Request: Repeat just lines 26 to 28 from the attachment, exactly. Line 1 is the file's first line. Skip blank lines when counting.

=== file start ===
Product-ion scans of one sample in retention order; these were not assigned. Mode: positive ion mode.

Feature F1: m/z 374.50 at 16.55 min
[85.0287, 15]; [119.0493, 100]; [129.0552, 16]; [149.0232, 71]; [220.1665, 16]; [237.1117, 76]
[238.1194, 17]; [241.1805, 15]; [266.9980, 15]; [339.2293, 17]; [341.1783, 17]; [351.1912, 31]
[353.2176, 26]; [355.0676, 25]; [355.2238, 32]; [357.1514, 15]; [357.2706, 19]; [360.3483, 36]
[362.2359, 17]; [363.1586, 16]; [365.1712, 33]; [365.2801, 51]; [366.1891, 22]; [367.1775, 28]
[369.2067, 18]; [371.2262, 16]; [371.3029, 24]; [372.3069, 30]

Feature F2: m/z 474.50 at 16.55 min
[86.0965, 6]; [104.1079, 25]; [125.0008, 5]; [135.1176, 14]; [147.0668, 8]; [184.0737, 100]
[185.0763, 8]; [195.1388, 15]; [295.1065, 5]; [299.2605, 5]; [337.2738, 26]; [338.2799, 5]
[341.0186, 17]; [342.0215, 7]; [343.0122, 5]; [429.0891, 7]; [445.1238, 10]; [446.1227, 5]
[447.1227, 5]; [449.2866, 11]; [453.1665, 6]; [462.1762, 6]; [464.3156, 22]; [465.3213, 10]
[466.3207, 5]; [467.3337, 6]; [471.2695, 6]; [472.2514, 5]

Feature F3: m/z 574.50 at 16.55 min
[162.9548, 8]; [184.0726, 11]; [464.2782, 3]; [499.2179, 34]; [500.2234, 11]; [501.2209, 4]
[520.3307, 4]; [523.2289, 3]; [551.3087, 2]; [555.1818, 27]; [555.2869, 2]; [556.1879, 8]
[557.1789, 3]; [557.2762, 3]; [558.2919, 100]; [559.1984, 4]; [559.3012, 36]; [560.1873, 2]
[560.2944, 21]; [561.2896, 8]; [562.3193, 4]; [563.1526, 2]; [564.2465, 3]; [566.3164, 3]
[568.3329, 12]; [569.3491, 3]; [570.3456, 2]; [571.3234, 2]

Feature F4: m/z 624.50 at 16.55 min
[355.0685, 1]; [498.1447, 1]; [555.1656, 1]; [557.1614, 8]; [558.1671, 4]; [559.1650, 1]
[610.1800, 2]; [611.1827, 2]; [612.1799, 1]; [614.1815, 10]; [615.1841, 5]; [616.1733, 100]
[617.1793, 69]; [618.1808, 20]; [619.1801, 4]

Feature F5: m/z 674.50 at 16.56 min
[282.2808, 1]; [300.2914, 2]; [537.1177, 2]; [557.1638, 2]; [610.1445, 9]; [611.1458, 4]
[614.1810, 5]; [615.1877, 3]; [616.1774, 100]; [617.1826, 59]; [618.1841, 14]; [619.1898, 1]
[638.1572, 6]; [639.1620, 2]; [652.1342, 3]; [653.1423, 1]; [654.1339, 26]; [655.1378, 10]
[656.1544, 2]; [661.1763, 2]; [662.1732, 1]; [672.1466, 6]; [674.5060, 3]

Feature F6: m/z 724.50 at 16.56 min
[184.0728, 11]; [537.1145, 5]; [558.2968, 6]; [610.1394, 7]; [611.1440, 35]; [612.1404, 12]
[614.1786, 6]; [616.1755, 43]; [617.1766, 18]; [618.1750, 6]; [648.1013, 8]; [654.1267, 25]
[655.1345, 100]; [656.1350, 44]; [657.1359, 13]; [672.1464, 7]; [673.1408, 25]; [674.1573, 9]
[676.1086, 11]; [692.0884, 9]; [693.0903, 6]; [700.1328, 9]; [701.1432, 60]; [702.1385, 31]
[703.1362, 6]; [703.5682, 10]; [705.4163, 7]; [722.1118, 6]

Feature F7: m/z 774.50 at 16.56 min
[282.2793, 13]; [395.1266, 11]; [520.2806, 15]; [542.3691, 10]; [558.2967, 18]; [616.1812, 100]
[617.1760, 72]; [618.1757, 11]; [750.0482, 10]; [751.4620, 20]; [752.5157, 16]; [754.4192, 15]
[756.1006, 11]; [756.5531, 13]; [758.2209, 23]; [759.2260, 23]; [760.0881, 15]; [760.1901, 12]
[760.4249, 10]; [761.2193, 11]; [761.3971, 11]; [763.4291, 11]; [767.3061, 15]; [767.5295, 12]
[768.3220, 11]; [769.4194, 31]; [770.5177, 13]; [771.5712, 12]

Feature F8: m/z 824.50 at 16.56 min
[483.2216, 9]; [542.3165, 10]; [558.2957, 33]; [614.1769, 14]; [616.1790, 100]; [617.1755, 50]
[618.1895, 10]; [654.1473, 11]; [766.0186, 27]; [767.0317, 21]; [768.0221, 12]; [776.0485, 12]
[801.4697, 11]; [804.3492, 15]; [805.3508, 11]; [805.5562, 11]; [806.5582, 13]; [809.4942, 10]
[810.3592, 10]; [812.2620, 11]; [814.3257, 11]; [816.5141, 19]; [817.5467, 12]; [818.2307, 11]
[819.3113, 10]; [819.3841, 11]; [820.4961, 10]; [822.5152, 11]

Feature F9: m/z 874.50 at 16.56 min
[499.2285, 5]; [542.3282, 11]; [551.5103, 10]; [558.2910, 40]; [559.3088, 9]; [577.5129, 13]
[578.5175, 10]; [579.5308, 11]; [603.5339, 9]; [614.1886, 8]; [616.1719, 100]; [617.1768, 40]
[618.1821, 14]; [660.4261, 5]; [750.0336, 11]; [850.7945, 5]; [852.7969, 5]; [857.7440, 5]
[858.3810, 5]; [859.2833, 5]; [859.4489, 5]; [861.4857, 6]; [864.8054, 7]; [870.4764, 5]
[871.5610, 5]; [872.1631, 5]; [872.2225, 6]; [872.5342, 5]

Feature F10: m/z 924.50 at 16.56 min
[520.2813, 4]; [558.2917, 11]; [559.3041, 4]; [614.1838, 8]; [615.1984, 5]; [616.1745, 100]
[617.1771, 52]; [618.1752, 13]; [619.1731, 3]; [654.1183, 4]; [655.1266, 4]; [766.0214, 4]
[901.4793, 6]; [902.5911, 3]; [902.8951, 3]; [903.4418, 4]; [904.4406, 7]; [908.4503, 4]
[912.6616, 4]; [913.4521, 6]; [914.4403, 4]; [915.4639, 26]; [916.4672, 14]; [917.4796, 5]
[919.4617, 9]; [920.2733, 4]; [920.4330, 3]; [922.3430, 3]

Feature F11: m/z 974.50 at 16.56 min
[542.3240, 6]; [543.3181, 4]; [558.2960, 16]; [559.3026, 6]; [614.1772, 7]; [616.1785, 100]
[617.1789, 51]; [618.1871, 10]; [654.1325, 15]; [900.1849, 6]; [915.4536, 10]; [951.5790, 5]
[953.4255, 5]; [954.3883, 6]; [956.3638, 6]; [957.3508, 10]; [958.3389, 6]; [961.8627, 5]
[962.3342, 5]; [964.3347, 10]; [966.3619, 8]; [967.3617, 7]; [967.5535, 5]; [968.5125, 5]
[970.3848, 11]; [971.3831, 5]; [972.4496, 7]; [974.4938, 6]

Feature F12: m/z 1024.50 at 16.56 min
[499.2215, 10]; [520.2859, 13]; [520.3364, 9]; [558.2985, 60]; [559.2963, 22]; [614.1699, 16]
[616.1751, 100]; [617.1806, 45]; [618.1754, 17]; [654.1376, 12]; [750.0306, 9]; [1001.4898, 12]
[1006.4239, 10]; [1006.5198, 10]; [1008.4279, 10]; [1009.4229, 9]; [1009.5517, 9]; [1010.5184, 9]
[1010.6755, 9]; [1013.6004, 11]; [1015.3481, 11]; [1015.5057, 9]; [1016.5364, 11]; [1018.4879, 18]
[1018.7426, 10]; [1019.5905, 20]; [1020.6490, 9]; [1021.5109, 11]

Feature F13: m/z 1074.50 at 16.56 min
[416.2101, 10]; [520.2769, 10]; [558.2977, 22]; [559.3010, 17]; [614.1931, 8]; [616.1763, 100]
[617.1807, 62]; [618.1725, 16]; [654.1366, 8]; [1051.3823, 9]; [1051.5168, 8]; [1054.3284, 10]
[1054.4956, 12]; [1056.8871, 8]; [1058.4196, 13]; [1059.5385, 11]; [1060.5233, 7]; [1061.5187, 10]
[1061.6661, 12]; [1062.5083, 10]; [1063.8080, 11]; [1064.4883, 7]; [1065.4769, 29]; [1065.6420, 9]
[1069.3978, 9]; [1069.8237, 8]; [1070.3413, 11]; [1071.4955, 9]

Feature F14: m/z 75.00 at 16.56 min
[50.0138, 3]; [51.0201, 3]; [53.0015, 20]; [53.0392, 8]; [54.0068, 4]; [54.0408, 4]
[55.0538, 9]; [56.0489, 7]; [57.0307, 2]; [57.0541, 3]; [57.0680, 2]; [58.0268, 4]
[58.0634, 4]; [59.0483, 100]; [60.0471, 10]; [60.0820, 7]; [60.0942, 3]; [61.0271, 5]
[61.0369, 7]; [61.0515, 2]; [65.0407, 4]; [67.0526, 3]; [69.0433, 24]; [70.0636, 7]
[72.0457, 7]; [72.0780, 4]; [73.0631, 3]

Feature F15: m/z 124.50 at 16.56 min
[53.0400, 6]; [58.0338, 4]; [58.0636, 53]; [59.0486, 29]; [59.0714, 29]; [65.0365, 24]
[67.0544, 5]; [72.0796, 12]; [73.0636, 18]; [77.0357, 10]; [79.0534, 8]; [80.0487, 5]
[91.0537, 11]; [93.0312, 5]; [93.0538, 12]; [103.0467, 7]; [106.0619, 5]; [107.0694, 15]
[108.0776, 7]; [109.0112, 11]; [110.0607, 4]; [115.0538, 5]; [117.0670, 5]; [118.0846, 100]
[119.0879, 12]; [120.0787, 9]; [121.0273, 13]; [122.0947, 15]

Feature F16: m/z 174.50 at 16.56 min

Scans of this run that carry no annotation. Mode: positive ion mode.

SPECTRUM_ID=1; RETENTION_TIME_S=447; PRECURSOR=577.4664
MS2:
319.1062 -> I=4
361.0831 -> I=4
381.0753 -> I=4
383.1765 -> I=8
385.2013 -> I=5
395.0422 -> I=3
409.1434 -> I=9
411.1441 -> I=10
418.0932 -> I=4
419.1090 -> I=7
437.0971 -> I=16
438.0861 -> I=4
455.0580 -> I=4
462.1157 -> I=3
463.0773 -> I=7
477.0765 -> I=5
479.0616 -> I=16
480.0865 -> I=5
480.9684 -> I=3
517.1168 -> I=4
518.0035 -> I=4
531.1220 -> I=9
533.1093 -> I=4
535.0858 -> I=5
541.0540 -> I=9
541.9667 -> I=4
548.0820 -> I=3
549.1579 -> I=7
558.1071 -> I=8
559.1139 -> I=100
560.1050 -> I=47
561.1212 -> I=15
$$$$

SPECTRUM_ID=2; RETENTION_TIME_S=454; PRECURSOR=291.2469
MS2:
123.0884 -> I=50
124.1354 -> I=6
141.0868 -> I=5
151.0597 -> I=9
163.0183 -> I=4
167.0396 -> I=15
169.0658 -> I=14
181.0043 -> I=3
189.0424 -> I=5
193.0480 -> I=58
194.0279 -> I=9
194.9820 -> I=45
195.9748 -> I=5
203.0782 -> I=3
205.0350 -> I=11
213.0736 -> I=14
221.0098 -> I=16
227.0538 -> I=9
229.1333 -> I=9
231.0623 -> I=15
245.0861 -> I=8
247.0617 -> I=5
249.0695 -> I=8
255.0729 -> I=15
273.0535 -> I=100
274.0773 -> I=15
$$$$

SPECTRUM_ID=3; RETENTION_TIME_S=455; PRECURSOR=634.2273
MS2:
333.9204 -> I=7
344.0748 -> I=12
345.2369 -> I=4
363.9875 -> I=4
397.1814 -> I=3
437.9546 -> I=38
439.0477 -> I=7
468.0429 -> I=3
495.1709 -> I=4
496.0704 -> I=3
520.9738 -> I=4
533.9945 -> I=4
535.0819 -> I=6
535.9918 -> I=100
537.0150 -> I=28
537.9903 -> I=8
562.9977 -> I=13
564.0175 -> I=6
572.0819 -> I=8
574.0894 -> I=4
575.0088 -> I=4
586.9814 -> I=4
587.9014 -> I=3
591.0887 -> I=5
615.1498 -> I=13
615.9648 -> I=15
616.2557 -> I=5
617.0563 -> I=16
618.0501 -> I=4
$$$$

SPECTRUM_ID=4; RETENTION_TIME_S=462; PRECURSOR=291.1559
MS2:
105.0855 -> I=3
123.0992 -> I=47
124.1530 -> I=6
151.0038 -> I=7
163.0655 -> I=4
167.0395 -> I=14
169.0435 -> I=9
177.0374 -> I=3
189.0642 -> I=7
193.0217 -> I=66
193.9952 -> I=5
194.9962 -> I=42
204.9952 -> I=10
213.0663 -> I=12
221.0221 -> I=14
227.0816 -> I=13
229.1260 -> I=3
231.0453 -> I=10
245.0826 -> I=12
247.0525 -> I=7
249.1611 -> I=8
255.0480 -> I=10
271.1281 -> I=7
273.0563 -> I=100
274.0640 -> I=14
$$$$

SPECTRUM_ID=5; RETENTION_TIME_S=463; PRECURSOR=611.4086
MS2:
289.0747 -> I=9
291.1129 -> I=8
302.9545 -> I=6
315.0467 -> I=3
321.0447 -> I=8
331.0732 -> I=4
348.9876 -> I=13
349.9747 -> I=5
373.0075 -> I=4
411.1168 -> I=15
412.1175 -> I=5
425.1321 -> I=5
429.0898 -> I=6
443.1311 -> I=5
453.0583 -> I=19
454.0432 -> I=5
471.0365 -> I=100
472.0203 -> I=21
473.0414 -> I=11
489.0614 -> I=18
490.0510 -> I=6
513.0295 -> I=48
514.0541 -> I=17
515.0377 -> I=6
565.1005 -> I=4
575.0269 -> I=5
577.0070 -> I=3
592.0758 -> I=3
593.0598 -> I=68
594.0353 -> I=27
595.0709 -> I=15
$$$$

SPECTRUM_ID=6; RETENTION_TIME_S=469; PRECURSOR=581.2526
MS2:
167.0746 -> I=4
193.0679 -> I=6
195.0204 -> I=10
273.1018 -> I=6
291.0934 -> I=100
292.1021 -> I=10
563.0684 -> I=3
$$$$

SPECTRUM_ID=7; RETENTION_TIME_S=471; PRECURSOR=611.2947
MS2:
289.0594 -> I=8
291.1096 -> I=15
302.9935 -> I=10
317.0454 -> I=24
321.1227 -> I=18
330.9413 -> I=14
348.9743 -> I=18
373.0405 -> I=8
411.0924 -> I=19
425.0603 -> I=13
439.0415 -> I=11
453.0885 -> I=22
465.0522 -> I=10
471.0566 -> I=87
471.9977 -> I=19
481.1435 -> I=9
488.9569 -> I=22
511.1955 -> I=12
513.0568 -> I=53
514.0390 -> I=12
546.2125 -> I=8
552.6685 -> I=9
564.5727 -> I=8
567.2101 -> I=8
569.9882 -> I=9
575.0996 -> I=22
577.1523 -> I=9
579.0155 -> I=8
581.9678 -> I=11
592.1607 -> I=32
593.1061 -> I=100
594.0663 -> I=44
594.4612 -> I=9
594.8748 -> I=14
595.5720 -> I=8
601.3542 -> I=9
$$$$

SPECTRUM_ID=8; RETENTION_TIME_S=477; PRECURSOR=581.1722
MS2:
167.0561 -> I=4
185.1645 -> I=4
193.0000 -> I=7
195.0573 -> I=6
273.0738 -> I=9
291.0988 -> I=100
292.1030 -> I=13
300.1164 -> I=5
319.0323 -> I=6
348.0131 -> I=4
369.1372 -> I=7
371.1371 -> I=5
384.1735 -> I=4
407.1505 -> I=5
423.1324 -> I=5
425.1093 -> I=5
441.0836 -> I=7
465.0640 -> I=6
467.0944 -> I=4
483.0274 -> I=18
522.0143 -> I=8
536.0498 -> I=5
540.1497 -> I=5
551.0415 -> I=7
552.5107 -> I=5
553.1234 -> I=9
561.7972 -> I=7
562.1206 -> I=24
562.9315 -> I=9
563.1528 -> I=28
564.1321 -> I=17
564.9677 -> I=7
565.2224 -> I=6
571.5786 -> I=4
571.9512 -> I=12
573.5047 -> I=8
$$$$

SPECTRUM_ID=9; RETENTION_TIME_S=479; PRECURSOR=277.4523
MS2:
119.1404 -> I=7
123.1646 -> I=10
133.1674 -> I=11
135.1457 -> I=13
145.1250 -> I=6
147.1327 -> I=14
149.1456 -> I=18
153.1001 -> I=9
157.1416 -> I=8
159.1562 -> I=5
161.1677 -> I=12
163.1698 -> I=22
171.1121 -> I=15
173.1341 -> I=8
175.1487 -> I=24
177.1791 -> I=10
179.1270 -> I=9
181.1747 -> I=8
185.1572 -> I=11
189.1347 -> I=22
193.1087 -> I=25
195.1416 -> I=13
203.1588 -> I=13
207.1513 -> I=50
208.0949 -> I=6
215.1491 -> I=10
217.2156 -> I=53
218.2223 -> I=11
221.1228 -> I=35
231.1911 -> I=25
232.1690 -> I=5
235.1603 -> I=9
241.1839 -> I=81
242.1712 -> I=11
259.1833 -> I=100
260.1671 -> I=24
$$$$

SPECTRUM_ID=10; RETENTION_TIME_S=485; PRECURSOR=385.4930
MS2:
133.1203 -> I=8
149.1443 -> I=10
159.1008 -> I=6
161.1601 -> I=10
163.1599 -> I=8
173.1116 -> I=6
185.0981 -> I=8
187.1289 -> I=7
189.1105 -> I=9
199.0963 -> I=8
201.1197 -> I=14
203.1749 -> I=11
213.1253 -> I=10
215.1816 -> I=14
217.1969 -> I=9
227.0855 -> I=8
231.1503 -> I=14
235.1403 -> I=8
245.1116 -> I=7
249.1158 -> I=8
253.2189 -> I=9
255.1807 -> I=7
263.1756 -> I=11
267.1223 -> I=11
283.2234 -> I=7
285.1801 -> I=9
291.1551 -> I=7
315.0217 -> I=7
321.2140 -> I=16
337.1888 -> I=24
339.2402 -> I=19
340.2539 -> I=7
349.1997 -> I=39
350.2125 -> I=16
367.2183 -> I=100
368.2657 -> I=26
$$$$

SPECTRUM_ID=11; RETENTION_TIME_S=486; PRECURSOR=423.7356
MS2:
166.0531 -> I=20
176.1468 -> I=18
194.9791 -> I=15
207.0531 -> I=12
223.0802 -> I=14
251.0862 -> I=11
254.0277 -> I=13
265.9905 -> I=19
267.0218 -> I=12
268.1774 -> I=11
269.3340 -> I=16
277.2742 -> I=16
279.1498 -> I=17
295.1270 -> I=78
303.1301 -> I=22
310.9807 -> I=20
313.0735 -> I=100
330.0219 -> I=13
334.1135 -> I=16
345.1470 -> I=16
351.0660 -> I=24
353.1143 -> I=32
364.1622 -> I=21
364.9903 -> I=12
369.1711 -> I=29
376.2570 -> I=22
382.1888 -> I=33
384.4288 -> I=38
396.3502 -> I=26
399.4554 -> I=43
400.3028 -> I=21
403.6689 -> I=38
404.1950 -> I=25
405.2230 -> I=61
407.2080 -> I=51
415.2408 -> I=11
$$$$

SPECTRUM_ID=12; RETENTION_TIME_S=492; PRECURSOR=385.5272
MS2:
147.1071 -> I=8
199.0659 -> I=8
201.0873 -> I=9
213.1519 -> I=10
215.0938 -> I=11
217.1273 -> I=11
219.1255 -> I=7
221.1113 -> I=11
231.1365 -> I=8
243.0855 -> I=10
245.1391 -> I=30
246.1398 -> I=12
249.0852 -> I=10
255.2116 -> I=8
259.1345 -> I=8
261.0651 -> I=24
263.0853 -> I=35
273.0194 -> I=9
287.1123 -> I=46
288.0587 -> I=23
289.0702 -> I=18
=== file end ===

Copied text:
[614.1810, 5]; [615.1877, 3]; [616.1774, 100]; [617.1826, 59]; [618.1841, 14]; [619.1898, 1]
[638.1572, 6]; [639.1620, 2]; [652.1342, 3]; [653.1423, 1]; [654.1339, 26]; [655.1378, 10]
[656.1544, 2]; [661.1763, 2]; [662.1732, 1]; [672.1466, 6]; [674.5060, 3]